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What was the '90s homeschooled-kid's treatise on American politics?
August 15, 2011 7:32 PM   Subscribe

In the late 1990s a well-educated 18-year-old boy, homeschooled on a farm somewhere like West Virginia, published a book commenting on American society and politics from a classical perspective. His story was covered by major newsmagazines, and he went on to an Ivy League school. Who was he?

I vaguely recall it was supposed to be a serious, liberal book that talked about Jefferson and the Federalists, comparing their ideas to the current state of our culture, and used poli-sci words like "polity."

BONUS QUESTIONS:

1. Was it any good? I could never tell if the attention came from his precociousness or a real intellectual quality.

2. Is it worth reading in 2011? In the age of Bachmann and Beck, are that guy's teenage thoughts and predictions still relevant?
posted by Harvey Kilobit to Writing & Language (7 answers total) 3 users marked this as a favorite
 
Jedediah Purdy.

For Uncommon Things.
posted by dfriedman at 7:34 PM on August 15, 2011 [1 favorite]


On the question of whether the book was any good, well, here's a parody.
posted by dfriedman at 7:35 PM on August 15, 2011 [3 favorites]


Ugh.

Book title is For Common Things.
posted by dfriedman at 7:36 PM on August 15, 2011


Thanks, dfriedman. Obviously I didn't remember those articles about him very well.

The fact that his book is about the corrupting influence of irony on youthful idealism kinda suggests it's a bit dated to the days of Generation X fever.
posted by Harvey Kilobit at 7:43 PM on August 15, 2011


From the parody: "Jedediah Purdy is 24, so technically, he doesn’t know about Dean and Frank firsthand. But he’s a serious man, and a serious student — a student of life, of love, of earnest notions. And he’s listened to all the stories."
posted by dfriedman at 7:46 PM on August 15, 2011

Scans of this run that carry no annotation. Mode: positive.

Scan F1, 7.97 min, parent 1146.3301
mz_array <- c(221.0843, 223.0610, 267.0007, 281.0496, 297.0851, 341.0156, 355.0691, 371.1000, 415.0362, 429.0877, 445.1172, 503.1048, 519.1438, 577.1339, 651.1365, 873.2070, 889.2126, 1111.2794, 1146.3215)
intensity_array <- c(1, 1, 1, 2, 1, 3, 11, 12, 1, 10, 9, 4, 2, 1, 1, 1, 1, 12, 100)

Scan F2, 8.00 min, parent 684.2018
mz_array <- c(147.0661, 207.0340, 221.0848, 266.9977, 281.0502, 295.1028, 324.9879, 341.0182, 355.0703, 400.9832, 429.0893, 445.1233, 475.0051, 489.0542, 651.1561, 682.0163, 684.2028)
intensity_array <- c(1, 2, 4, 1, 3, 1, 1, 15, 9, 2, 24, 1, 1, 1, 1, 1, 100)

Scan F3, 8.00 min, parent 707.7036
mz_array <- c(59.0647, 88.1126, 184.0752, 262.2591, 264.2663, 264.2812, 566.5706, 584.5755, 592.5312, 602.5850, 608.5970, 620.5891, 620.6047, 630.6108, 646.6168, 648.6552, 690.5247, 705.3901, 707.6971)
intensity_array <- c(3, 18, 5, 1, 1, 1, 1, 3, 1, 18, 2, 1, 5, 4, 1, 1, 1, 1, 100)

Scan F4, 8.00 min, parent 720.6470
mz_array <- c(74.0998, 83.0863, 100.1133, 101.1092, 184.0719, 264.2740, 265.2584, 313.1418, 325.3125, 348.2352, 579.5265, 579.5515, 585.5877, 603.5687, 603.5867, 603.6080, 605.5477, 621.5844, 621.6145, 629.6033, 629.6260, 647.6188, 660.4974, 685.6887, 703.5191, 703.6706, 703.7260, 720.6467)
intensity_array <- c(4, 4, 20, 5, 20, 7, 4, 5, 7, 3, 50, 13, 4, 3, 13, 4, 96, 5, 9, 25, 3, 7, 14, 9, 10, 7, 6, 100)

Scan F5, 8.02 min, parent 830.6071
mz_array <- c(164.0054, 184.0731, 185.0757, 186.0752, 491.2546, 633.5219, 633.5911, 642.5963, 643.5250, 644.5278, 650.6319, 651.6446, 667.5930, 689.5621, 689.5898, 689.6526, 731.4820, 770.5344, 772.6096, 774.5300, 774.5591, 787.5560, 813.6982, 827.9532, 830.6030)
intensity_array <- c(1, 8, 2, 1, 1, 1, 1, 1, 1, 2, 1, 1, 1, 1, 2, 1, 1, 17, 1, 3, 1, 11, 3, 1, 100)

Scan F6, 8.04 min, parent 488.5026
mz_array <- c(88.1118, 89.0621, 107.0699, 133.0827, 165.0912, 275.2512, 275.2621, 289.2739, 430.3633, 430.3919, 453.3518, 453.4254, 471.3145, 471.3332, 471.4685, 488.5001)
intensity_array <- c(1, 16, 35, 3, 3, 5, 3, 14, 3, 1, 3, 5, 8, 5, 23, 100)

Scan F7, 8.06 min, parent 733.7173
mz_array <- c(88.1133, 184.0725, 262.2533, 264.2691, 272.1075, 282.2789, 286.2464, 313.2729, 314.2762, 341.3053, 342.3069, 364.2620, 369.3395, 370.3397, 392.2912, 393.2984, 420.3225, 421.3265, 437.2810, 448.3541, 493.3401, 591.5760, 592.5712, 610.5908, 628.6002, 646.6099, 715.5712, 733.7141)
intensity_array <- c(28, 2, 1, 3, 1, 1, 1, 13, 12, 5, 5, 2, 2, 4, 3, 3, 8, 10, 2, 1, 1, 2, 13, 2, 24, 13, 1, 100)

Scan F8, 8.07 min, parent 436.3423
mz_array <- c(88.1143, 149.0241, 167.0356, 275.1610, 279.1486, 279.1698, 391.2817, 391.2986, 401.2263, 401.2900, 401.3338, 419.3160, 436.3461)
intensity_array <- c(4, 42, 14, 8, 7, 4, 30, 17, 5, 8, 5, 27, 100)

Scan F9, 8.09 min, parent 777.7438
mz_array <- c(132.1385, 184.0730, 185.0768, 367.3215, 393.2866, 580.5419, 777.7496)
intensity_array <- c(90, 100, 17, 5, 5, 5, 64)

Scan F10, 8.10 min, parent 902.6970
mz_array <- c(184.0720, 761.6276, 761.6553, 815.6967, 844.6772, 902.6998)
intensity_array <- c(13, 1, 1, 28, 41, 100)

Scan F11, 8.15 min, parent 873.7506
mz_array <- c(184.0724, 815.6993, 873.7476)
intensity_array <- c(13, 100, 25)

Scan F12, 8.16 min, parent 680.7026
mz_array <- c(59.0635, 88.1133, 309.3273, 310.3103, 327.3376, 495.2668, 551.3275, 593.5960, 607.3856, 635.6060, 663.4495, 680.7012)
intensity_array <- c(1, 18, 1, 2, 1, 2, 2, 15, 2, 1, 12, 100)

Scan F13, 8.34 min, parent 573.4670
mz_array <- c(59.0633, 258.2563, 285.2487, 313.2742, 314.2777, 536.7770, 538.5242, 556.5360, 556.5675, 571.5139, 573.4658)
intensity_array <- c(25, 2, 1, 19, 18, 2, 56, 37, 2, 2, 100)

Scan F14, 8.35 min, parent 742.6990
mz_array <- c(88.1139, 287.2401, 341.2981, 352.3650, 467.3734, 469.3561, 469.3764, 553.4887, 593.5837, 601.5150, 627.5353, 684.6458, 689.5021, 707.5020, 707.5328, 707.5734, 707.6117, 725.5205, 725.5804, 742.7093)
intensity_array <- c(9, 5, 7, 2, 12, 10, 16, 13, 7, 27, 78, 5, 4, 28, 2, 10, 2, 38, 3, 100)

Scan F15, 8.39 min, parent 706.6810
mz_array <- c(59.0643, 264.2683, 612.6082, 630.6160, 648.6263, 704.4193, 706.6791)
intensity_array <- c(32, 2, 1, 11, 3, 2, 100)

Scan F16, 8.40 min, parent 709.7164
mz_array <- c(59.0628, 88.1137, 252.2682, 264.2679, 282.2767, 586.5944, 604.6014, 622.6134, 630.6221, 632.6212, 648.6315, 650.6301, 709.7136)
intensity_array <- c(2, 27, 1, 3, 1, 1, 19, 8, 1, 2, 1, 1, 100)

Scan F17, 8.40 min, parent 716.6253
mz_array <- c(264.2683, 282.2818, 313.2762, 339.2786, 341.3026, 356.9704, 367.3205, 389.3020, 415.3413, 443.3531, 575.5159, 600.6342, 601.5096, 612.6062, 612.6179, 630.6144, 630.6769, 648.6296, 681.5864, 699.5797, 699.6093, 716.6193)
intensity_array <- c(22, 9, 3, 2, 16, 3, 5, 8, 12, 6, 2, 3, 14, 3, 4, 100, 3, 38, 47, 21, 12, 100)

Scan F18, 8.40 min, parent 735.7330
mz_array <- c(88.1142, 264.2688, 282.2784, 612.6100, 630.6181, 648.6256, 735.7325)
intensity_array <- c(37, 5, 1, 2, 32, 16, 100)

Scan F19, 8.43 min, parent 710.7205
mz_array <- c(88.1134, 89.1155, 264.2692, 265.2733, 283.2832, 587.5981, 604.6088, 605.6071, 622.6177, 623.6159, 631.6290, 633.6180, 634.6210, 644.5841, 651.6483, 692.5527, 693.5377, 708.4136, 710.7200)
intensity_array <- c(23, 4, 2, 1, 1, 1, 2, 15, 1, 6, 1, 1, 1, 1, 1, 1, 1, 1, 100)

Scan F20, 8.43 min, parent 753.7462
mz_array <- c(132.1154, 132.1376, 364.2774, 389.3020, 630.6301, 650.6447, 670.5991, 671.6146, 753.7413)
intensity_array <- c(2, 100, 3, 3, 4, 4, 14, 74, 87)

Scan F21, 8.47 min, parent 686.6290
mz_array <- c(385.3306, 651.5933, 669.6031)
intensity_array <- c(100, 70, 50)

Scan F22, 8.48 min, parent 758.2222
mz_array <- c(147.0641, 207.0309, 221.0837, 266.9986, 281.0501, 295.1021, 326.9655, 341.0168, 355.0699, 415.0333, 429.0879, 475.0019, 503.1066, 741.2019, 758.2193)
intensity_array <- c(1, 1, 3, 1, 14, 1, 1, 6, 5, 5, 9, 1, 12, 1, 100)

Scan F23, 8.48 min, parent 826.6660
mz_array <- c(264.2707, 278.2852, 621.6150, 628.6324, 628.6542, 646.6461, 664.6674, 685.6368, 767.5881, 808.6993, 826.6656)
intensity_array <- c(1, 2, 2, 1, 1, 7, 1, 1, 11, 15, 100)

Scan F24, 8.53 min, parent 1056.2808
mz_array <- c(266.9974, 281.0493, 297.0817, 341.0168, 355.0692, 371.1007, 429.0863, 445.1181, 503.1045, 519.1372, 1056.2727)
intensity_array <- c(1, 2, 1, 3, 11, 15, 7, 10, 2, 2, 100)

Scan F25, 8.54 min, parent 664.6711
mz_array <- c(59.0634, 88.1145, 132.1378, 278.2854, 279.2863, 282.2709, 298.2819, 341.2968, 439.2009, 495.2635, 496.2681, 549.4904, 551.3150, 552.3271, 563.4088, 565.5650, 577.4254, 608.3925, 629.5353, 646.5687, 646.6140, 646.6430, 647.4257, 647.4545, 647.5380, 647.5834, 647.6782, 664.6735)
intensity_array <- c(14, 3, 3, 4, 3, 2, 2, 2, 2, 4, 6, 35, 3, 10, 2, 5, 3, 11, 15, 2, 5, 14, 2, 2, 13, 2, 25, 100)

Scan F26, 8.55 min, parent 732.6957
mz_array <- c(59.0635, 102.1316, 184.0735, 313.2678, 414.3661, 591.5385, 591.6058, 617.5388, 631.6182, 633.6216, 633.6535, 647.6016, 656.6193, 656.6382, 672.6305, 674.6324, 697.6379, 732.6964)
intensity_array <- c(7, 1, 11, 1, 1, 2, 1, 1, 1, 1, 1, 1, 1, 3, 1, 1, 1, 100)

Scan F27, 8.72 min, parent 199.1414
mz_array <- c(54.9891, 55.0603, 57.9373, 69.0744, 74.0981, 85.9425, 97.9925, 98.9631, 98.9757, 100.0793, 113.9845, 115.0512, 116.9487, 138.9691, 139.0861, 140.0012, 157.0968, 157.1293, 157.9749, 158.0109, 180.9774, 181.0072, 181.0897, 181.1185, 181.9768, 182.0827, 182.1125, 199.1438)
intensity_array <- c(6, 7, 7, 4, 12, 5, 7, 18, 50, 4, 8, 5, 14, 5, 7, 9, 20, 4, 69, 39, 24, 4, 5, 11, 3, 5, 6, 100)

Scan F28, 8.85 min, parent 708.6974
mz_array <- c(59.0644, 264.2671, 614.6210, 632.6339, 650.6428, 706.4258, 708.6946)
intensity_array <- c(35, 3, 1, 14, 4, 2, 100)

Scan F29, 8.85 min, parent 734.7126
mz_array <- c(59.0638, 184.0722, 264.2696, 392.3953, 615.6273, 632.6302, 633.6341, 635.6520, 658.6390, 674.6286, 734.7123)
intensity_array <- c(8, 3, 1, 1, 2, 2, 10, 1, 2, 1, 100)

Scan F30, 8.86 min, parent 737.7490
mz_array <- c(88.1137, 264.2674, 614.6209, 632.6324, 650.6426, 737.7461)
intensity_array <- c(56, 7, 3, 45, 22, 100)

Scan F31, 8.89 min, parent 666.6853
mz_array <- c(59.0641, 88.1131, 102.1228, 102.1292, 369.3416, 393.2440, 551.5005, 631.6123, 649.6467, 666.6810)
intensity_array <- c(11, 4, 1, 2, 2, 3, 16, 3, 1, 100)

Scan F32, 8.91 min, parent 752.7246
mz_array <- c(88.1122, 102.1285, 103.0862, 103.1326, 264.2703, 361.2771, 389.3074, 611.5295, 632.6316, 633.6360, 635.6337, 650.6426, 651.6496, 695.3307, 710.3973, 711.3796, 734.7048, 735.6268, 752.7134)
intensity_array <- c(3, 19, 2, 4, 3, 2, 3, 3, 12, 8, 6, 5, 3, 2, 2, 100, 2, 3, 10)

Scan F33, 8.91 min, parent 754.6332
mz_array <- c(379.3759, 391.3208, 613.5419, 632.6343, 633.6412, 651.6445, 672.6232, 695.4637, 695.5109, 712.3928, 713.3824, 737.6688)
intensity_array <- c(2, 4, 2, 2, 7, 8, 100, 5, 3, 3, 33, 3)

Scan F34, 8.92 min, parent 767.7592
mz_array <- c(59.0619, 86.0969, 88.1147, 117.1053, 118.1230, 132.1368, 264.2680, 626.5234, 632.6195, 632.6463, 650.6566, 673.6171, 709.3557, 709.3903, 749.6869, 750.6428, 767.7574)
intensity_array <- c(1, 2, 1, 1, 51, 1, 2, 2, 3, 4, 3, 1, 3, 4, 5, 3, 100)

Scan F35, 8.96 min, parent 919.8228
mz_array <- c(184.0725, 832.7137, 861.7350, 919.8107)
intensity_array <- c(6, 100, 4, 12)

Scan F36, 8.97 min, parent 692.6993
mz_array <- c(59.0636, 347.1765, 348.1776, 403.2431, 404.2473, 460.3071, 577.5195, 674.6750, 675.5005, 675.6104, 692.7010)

He's teaching law at Duke, albeit with a bad haircut, so he must have weathered the storm somehow.
posted by Ideefixe at 8:54 PM on August 15, 2011 [1 favorite]


The book came out roughly at the same time as Dave Eggers' "A Heartbreaking Work of Staggering Genius", and so the two were reviewed simultaneously as a sort of pro- and anti- irony two-fer, although Eggers' book isn't really any kind of polemic, just a memoir. I happened to read the two back-to-back.

Purdy's book seemed to me to be largely constructed as an argument against a strawman "ironist" that may or may not exist in reality, but his main point is that the pervading ironic sensibility in these times (pre-9/11, the heydey of Seinfeld) is robbing us of a sincere connection with things. I don't remember there being any kind of acknowledgement that people can have a sort of duality in their takes on things, treating things with an ironic sensibility while also realizing the full import of their happening. Like, I can make jokes or snark about things, but that doesn't mean that I don't actually care about things or go through life maintaining an emotional distance from everything. So, there's a valid point to the book, but it's a bit overblown.
posted by LionIndex at 8:15 AM on August 16, 2011 [1 favorite]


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